Nearly one-third of breast cancer patients require a mastectomy. A mastectomy comes in various types, with each differing in the breast removal amount. A woman’s physician will discuss with her the benefits and risks of each option.
The three most common types of mastectomy are:
- Partial (or segmental) mastectomy
- Simple mastectomy
- Modified radical mastectomy
Like a lumpectomy, a partial mastectomy is considered a conservative surgical approach to treating breast cancer. During the procedure, the surgeon removes the cancer and a portion of breast tissue surrounding the cancer. More breast tissue is removed in a partial mastectomy than in a lumpectomy, but the amount is less than that removed in a simple or modified radical mastectomy. Lymph nodes under the arm may also be removed to determine if the cancer has spread to other parts of the body.
A simple (or total) mastectomy includes the removal of the entire breast, including the cancer cells, breast tissue, nipple and overlying skin.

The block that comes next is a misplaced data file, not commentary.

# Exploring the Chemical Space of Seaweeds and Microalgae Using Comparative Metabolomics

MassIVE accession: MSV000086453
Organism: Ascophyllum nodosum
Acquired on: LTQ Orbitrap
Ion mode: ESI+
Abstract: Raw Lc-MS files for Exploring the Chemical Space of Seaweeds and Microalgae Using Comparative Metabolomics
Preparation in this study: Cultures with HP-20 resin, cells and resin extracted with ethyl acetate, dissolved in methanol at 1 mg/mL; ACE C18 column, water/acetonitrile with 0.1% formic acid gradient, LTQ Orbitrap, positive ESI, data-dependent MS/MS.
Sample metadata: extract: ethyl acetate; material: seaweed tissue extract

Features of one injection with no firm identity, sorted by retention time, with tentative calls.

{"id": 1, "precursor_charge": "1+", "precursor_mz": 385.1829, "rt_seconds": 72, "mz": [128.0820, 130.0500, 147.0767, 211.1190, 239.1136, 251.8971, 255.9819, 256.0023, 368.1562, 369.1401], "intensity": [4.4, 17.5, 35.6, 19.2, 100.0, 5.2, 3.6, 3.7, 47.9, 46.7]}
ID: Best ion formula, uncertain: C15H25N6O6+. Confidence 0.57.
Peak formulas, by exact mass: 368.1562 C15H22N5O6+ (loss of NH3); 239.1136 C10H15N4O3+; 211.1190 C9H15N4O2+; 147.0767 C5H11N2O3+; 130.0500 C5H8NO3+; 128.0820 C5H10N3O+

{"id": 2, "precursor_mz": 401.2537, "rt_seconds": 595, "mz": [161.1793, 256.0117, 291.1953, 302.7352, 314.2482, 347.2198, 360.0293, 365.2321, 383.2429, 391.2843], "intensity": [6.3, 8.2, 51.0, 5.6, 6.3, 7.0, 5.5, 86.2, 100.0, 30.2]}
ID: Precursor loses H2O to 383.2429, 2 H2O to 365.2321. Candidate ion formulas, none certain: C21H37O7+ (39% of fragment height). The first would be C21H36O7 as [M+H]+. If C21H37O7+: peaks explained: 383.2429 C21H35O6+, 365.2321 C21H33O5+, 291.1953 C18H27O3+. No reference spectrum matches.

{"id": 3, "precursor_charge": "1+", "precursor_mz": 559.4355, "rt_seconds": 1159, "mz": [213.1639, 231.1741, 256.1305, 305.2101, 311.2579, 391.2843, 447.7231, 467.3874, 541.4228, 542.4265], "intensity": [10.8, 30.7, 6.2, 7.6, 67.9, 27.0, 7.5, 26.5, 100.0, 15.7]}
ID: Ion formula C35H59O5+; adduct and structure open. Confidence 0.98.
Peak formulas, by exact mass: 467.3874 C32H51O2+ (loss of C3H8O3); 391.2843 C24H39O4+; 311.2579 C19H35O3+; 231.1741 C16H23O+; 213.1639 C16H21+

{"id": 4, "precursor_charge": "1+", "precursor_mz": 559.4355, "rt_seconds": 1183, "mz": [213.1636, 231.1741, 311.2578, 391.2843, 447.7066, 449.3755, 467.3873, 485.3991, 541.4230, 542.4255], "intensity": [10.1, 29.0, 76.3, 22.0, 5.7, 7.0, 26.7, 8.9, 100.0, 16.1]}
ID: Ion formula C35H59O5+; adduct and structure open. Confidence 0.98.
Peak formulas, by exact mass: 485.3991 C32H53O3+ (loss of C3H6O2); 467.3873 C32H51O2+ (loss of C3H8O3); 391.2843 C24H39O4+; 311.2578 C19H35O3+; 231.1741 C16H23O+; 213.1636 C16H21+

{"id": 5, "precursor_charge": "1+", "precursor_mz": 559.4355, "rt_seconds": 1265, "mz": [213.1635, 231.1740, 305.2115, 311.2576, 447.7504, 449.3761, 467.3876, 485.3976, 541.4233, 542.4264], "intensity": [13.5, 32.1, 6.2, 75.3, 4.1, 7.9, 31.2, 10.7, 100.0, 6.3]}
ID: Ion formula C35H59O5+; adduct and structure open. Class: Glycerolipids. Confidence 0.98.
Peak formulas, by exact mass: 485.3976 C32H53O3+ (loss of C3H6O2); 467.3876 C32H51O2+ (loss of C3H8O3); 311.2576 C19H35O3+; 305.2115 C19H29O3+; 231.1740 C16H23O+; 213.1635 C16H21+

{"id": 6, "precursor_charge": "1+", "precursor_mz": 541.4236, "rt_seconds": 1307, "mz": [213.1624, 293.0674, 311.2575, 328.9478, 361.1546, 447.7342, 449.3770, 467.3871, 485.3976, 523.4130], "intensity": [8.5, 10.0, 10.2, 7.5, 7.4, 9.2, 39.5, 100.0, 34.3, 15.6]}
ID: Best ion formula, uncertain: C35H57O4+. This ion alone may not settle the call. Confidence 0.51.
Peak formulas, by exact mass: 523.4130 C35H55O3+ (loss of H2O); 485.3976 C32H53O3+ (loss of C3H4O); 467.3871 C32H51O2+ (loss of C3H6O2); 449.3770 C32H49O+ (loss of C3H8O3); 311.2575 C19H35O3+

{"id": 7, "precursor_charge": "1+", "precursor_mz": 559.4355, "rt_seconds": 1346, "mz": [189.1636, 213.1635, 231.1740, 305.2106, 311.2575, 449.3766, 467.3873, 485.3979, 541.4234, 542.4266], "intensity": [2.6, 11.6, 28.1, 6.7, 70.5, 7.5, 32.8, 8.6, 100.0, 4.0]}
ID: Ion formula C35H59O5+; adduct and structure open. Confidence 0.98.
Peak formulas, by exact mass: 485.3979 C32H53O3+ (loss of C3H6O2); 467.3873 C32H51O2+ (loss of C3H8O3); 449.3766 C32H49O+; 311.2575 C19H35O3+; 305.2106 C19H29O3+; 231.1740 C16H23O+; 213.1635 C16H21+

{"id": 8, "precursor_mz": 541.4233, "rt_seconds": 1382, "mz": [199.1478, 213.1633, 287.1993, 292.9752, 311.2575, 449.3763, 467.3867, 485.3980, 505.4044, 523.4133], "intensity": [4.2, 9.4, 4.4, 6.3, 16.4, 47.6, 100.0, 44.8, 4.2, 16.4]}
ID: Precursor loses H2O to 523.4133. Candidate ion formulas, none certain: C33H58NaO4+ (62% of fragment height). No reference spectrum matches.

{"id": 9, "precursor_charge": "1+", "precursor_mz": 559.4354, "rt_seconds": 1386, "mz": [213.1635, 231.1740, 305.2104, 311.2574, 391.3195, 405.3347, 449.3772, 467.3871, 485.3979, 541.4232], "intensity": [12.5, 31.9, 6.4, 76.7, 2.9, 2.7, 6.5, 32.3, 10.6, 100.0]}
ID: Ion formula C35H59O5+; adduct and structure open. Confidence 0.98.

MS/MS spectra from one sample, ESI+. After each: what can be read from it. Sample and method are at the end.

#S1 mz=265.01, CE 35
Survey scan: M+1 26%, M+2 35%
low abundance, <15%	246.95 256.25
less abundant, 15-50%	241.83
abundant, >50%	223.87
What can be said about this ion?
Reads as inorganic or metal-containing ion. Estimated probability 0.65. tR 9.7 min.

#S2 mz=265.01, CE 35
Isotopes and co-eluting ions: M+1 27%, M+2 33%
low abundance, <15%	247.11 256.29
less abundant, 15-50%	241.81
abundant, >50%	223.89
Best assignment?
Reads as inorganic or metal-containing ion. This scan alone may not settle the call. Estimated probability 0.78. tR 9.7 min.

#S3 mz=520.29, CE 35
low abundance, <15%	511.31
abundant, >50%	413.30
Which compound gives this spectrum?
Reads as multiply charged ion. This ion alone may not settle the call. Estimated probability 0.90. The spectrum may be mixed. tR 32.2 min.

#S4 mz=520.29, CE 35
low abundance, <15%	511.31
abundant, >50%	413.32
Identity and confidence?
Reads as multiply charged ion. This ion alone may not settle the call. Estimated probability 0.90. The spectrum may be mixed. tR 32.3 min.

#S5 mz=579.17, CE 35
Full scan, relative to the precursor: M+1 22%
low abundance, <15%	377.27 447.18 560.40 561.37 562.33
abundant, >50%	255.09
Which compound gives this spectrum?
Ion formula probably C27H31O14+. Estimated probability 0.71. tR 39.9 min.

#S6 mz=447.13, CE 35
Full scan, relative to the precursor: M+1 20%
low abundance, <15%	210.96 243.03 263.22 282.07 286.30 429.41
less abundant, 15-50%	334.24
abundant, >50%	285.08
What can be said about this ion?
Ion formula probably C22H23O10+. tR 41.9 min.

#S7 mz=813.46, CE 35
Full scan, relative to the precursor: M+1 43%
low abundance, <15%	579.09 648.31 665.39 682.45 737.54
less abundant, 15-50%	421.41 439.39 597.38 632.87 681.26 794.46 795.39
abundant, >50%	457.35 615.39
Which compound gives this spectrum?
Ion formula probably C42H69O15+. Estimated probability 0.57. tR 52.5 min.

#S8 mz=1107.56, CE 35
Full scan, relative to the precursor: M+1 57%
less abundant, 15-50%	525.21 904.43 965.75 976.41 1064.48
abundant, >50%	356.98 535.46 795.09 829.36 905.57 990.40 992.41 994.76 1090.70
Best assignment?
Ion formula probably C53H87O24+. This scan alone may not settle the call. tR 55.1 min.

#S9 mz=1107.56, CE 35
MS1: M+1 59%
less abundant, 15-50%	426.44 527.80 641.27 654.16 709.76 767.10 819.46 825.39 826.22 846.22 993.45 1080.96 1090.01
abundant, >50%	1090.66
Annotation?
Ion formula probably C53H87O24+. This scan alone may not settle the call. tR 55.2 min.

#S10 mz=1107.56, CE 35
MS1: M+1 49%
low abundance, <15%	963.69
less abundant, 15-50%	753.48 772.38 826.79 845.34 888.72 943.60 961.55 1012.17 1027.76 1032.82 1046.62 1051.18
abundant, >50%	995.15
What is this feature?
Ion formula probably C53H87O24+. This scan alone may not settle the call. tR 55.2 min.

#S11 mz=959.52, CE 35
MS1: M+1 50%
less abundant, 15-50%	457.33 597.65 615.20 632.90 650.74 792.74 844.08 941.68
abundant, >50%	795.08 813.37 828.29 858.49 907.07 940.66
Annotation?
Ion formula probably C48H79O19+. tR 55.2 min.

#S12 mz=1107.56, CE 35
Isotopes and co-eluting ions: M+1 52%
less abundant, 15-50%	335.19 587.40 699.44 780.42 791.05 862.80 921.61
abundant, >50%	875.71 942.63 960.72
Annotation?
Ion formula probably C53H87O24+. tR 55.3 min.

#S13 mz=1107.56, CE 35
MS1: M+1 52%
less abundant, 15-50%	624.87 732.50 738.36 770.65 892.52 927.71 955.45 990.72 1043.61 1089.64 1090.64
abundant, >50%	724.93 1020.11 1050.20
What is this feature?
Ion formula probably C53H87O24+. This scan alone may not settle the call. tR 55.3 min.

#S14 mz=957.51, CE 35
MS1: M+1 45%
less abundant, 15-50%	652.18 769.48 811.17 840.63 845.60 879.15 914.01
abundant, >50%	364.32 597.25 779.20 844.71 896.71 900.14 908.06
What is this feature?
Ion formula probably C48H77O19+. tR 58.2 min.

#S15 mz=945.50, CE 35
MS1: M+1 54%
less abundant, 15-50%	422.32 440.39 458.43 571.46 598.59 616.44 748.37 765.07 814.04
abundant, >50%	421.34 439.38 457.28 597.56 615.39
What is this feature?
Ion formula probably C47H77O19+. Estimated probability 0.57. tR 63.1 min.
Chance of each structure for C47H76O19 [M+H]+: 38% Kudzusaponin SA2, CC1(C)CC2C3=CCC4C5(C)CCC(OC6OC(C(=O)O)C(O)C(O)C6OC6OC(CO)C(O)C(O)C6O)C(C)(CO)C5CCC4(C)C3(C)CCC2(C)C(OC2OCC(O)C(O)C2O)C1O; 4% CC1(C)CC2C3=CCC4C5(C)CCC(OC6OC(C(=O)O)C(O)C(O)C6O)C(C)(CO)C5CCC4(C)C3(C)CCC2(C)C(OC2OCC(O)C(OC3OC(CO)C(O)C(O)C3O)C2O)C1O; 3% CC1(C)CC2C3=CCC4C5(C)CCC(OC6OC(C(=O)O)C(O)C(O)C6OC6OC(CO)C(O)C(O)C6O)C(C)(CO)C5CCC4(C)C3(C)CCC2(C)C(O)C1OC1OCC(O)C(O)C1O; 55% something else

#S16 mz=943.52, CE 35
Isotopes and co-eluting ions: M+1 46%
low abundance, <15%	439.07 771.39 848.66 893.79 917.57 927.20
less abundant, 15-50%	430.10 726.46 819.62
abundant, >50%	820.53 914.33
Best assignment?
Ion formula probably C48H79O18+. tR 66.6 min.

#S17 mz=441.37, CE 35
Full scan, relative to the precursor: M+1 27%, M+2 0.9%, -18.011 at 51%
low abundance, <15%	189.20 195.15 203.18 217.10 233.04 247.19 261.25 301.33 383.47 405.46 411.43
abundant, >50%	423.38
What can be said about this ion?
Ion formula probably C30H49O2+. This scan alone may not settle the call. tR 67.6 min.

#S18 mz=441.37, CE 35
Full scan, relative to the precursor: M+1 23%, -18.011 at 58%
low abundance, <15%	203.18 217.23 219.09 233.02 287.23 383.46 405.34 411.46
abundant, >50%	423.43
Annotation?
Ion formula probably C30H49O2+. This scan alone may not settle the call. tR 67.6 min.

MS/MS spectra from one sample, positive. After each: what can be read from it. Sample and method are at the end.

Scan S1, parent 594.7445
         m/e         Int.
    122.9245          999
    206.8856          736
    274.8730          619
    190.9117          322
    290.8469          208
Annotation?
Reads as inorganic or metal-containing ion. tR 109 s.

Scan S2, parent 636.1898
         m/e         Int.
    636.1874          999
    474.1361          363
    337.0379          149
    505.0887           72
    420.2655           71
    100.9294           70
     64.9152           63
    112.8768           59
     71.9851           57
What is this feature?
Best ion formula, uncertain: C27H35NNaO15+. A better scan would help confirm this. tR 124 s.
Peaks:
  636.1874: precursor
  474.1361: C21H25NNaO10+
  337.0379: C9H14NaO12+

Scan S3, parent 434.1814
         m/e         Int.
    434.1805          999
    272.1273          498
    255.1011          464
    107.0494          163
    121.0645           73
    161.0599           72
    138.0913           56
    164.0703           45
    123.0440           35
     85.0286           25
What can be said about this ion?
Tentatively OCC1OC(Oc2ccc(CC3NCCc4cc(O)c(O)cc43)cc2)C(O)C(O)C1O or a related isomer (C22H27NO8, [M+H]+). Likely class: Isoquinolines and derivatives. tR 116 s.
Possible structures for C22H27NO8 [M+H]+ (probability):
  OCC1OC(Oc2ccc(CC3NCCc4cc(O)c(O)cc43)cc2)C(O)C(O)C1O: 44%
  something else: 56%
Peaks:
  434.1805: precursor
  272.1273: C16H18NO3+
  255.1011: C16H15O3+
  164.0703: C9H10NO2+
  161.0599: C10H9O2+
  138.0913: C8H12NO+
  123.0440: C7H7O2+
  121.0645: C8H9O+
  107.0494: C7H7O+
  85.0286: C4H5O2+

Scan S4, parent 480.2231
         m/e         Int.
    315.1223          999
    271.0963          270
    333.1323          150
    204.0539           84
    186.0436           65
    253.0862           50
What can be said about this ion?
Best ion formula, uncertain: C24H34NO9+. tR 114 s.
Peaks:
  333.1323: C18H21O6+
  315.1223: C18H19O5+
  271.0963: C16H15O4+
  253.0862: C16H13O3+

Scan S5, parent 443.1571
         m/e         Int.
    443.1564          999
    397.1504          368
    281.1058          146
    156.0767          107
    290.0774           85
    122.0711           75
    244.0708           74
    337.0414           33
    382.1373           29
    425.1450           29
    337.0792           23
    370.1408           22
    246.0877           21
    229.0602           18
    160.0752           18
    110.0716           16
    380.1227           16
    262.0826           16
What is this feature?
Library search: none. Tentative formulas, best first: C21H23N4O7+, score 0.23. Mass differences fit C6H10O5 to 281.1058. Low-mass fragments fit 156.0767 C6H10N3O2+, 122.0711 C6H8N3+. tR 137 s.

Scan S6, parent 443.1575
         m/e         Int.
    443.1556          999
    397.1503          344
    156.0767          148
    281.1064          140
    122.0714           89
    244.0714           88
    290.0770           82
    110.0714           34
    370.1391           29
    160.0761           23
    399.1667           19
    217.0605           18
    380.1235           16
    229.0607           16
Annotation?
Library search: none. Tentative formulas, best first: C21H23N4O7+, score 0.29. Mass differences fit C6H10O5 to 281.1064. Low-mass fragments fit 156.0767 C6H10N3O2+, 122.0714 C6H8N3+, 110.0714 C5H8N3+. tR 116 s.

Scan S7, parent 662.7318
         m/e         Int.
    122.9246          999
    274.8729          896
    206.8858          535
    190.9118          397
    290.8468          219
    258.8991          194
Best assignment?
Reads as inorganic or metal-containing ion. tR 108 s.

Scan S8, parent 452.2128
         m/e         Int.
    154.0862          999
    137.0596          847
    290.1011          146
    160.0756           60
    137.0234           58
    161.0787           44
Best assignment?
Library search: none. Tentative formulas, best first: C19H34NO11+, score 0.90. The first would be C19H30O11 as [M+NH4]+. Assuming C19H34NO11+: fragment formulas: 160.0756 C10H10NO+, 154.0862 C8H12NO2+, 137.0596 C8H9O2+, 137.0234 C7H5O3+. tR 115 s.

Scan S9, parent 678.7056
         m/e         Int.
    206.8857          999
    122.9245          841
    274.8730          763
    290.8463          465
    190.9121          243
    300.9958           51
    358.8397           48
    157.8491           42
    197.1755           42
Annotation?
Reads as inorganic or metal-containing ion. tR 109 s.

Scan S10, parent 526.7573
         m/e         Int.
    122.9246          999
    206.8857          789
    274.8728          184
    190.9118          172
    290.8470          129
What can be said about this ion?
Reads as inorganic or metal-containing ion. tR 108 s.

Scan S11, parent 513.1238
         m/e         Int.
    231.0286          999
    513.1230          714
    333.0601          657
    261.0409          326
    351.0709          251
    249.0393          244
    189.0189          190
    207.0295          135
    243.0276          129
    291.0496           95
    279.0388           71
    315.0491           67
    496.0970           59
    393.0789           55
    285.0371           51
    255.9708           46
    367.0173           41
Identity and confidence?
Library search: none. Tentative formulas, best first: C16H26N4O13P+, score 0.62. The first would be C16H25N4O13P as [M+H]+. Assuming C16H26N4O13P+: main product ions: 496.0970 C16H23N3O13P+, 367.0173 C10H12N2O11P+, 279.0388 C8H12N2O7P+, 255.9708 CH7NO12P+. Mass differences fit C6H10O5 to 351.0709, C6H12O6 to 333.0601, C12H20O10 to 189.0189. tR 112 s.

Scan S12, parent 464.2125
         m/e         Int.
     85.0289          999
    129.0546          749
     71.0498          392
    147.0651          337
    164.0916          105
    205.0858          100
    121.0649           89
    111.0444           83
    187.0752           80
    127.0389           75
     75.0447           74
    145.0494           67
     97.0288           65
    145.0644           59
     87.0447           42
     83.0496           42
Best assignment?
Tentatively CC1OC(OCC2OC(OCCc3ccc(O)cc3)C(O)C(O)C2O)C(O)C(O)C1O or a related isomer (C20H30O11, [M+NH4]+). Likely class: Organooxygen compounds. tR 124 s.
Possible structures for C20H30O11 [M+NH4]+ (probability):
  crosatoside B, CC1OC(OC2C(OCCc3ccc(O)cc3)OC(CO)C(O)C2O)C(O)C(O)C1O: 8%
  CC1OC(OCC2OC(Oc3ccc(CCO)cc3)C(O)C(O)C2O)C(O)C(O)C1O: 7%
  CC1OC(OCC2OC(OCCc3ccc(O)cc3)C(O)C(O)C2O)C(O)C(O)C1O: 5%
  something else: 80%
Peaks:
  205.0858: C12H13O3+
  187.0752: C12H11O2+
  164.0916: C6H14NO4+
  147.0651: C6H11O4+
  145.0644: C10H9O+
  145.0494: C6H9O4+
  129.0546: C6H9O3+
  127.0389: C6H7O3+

Modified Radical Mastectomy
A modified radical mastectomy involves the removal of the entire breast and lymph nodes under the arm to determine if the cancer has spread to other parts of the body.
Simple and modified radical mastectomies are considered non-breast-conserving procedures and may be recommended if:
- The cancer is too big for a lumpectomy or partial mastectomy
- There is more than one type of cancer in the breast
Woman’s cancer physicians and cosmetic surgeons work together to reconstruct the patient’s breast should she choose.
What to Expect
Most women who undergo simple or modified radical mastectomies spend at least one night in the hospital following the procedure. The hospital stay is extended if she elects to have breast reconstructive surgery at the same time as her mastectomy.
Physicians will work to ensure that a patient is back to her normal routine as fast as possible.